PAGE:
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Skock, I have had that in the past. I can't remember how i got round it. Try deleting it from your HD, including the etc folder from Windows. You will also need to delete the services. Reboot your machine, then reinstall it again. There is info in the help file for removing the services.

 is a RISC OS Usersa110 on 20/9/04 10:02PM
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[link] has a link to the RISC OS NFSServer

 is a RISC OS Usermavhc on 21/9/04 10:49PM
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I mean [link]

 is a RISC OS Usermavhc on 16/10/04 5:52PM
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I actually mean [link]

 is a RISC OS Usermavhc on 16/10/04 5:56PM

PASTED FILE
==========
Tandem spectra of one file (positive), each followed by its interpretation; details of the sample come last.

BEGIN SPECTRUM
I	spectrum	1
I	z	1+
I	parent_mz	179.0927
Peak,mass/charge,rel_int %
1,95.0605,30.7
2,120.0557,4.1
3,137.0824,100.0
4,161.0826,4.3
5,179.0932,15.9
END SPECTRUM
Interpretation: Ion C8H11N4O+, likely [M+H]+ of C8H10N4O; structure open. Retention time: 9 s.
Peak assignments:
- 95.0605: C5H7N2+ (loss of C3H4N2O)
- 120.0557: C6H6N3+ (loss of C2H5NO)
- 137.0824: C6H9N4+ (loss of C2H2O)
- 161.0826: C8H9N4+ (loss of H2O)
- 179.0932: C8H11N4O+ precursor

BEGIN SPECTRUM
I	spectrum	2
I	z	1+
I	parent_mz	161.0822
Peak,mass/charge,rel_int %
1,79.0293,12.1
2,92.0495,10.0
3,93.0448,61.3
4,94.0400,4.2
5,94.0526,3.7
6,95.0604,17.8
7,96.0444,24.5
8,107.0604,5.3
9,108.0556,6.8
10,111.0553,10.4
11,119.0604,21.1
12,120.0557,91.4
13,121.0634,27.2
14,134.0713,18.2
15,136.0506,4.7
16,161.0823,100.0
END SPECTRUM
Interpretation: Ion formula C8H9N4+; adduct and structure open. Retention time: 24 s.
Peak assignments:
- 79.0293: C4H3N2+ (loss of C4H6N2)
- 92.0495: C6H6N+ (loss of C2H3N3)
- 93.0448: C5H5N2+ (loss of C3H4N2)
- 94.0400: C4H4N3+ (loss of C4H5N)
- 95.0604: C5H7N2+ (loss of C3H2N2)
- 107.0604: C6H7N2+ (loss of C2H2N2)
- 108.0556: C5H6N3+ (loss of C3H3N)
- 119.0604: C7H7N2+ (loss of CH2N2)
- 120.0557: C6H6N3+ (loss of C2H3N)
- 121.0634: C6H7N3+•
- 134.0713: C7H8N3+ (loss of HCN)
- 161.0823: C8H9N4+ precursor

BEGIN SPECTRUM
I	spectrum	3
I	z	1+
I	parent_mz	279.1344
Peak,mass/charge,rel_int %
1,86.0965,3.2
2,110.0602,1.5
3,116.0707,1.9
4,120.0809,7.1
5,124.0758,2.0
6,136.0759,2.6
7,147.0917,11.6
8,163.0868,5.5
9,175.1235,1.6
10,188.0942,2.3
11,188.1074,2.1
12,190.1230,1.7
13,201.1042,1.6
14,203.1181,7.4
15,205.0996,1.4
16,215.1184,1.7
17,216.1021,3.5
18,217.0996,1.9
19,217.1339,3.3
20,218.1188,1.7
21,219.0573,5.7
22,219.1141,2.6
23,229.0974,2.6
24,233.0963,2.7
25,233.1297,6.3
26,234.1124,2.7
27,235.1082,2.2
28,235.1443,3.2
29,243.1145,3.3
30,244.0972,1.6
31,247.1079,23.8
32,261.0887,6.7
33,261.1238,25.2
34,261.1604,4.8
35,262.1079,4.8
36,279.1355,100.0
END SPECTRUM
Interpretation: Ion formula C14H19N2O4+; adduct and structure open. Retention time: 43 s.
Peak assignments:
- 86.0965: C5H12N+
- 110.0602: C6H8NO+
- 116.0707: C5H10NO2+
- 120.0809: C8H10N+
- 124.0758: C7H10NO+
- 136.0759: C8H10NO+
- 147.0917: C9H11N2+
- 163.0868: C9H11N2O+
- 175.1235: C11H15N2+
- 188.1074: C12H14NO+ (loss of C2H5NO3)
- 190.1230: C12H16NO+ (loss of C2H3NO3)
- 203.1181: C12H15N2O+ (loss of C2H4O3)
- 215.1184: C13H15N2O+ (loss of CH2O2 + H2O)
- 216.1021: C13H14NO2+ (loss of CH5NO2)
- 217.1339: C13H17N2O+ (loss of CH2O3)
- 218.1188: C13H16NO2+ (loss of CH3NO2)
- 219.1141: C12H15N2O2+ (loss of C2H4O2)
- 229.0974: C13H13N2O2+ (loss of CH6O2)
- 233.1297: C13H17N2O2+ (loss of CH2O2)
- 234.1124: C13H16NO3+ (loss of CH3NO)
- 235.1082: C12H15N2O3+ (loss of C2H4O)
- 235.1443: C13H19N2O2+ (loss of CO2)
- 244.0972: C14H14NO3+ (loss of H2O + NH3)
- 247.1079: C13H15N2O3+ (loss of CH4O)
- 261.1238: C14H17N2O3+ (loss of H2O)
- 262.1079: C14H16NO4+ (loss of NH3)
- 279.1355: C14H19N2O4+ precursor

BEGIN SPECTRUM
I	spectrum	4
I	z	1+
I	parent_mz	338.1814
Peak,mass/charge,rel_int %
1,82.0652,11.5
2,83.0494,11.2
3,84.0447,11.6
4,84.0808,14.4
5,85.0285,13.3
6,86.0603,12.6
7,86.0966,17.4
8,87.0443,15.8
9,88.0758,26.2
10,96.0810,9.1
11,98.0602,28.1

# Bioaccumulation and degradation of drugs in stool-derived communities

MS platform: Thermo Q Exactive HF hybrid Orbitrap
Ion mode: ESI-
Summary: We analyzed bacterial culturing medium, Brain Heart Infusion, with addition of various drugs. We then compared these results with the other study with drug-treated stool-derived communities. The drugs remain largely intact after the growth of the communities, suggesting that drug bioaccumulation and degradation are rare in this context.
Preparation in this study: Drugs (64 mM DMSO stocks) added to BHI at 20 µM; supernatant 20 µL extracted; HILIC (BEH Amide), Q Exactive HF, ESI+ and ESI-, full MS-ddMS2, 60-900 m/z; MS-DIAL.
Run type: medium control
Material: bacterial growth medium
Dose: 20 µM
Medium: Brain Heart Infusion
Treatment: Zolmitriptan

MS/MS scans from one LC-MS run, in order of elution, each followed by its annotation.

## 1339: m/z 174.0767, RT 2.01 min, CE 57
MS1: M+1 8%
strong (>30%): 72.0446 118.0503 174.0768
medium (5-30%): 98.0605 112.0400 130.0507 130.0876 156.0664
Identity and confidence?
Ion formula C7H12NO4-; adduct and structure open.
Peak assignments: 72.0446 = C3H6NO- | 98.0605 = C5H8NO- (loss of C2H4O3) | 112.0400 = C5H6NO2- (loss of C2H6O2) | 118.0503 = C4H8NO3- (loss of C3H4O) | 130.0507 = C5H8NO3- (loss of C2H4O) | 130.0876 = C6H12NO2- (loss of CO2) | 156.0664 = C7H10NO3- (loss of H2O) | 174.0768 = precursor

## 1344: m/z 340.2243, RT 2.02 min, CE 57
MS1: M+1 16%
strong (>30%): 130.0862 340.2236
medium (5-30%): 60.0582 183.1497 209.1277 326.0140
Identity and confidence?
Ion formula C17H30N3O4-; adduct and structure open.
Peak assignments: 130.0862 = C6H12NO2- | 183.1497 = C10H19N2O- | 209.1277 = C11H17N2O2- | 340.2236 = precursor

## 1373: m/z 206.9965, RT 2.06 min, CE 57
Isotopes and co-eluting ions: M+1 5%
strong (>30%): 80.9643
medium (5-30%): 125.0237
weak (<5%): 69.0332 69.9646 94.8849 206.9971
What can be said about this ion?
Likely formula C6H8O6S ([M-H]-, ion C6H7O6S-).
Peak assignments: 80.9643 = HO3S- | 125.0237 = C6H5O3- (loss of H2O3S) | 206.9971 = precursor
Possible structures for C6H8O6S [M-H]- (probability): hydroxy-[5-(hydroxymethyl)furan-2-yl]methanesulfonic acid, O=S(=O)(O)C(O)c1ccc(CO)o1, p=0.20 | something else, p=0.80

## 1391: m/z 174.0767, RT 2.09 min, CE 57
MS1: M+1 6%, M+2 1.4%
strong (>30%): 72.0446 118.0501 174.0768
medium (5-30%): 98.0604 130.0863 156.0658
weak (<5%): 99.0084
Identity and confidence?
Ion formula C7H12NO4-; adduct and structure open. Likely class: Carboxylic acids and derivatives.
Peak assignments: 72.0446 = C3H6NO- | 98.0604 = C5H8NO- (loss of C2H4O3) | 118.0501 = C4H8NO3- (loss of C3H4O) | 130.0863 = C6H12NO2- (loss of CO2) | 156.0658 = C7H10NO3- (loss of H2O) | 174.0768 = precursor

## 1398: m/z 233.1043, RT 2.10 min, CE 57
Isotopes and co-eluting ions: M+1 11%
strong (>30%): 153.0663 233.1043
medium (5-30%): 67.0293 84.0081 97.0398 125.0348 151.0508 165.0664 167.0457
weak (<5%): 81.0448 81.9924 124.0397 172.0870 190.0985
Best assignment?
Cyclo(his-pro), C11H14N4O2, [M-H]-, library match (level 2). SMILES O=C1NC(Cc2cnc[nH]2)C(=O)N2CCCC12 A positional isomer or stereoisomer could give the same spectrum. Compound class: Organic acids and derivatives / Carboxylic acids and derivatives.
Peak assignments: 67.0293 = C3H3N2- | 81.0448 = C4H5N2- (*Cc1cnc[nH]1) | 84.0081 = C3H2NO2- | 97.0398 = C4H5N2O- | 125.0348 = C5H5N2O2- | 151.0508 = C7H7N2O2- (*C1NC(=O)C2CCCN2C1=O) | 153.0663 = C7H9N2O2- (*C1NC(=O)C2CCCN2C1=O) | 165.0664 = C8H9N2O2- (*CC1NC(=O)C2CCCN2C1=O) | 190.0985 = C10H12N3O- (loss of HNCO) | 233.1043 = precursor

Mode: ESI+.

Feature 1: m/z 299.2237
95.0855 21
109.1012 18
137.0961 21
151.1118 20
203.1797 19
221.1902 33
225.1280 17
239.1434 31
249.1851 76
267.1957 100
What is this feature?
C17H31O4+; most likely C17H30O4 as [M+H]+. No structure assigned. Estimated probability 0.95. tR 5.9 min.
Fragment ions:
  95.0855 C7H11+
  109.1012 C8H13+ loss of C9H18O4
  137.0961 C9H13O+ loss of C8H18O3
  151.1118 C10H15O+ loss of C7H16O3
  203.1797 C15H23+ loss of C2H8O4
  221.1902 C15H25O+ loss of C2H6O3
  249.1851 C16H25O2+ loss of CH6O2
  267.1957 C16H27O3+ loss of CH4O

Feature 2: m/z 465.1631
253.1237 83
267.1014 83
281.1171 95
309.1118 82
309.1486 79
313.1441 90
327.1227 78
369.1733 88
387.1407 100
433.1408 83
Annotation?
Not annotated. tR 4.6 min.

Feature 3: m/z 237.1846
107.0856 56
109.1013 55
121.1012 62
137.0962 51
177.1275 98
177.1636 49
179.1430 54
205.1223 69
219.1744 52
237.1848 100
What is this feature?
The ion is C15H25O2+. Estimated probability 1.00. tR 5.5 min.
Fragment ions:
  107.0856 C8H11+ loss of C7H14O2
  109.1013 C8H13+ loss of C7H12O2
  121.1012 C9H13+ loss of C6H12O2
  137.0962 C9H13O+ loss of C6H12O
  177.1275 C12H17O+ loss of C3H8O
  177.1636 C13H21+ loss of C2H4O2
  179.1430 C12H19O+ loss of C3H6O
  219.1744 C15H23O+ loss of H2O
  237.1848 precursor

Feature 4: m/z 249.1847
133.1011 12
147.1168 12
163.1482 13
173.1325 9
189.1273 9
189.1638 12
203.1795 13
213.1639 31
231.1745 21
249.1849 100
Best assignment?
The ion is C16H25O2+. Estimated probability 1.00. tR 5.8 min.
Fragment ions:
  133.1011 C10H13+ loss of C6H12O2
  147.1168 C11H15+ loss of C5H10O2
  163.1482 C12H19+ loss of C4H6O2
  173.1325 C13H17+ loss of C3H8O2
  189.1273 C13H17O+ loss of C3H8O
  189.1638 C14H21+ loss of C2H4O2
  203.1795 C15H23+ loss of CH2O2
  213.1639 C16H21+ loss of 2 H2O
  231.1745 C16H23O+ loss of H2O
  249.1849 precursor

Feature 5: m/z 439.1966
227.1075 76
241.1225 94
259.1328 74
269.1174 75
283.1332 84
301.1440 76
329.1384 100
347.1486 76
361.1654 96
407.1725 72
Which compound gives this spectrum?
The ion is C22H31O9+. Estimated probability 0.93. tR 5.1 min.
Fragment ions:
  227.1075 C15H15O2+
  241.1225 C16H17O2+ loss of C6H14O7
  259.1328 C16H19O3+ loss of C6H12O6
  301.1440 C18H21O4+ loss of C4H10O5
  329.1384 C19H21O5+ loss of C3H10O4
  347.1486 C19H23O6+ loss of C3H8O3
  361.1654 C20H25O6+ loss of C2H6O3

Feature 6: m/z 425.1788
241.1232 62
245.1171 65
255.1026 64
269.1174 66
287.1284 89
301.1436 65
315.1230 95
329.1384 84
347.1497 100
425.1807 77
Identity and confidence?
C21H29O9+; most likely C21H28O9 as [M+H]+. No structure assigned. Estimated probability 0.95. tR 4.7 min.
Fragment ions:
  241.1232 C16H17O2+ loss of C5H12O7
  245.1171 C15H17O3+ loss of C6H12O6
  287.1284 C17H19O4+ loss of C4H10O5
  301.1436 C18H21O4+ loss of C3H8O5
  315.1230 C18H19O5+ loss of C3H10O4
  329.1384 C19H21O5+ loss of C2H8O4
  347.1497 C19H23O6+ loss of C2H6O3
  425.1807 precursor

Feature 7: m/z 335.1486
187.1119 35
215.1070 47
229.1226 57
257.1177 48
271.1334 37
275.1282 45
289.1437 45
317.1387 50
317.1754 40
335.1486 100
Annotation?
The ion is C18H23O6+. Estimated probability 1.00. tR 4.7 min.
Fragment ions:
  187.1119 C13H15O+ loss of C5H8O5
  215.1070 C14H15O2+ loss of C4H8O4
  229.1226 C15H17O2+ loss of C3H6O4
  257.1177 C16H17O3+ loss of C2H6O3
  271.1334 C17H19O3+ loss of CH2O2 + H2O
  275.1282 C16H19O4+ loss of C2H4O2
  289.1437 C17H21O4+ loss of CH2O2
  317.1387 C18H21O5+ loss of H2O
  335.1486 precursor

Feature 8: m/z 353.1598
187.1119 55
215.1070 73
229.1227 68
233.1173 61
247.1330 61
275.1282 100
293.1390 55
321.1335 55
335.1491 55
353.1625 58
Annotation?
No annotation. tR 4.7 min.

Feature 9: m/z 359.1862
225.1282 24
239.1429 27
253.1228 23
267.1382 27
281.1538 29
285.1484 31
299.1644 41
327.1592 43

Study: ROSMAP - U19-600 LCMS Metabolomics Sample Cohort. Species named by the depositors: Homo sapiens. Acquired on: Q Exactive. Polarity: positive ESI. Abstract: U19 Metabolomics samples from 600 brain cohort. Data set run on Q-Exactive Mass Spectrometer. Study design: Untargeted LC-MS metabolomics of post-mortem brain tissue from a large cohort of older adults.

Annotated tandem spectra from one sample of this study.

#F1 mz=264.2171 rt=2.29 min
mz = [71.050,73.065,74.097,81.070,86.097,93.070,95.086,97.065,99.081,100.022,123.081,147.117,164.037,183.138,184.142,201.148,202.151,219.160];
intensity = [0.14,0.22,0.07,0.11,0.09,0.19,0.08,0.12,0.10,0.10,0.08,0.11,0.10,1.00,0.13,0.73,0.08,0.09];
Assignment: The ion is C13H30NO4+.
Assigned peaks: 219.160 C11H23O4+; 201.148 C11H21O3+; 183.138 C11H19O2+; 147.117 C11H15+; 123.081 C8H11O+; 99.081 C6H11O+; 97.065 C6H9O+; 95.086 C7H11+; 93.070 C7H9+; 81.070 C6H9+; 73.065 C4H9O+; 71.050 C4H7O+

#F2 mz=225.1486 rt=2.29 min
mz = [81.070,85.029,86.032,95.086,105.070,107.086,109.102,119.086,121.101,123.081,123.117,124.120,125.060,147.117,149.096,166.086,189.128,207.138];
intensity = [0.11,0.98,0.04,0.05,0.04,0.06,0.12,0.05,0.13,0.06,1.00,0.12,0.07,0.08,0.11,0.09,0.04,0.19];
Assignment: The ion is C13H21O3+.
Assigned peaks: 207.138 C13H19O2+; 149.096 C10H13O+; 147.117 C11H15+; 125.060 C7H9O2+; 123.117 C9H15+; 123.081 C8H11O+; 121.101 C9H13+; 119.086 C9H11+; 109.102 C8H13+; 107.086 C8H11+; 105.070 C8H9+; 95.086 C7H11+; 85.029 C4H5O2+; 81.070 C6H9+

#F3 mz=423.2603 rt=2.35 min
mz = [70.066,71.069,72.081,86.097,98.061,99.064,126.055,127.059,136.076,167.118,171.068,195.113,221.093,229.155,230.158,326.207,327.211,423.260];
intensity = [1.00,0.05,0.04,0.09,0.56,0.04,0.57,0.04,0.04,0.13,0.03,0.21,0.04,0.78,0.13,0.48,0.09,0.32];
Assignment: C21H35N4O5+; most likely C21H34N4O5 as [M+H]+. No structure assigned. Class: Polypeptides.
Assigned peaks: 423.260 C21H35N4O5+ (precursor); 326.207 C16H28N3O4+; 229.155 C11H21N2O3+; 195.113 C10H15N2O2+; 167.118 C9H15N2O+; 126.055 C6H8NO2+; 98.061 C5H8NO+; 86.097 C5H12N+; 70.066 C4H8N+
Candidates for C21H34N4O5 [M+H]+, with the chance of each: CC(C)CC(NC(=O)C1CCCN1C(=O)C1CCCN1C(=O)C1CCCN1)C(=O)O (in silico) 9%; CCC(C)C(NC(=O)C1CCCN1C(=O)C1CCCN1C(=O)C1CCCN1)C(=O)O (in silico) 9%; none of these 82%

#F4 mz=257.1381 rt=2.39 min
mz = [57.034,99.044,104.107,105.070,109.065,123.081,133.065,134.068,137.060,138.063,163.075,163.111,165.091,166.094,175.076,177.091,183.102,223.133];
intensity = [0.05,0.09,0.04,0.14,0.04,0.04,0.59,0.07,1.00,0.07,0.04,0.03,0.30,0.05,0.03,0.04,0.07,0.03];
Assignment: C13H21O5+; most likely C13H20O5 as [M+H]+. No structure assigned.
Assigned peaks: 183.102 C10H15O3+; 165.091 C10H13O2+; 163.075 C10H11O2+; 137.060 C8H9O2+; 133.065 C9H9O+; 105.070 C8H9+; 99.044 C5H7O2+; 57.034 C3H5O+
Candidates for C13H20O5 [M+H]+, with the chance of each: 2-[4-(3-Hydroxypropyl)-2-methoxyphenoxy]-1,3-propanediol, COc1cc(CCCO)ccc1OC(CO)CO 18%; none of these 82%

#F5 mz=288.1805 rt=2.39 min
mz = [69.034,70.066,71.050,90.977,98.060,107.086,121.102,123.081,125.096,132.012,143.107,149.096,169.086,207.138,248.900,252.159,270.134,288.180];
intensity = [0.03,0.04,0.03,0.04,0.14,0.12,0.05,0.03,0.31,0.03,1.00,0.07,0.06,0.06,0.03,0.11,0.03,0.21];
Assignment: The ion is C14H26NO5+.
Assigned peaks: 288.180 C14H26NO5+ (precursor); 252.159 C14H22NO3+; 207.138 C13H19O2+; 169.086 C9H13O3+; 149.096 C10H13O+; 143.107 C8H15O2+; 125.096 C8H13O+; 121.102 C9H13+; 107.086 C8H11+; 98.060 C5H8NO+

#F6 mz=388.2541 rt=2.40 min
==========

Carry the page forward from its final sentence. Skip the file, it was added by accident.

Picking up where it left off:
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I can report that the nfsd port to cygwin does work rather nicely with !Sunfish. The only problem I've had is the server dying now and then but it can be restarted via the services manager thingy in windows.

I had the server die when copying files so I used remote desktop, restarted the nfsd service and hit 'retry' on the risc os copy dialog. seems fine.

I've also heard it said that the Windows Services for Unix NFS server doesn't work reliably with !Sunfish. Anyone care to add to this?

Spriteman

 is a RISC OS UserSpriteman on 19/11/04 12:43PM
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Windows Services for Unix, is a 250Mb download and takes a lot more configuration then the simple nsf client in the article.

 is a RISC OS Usersa110 on 19/11/04 7:48PM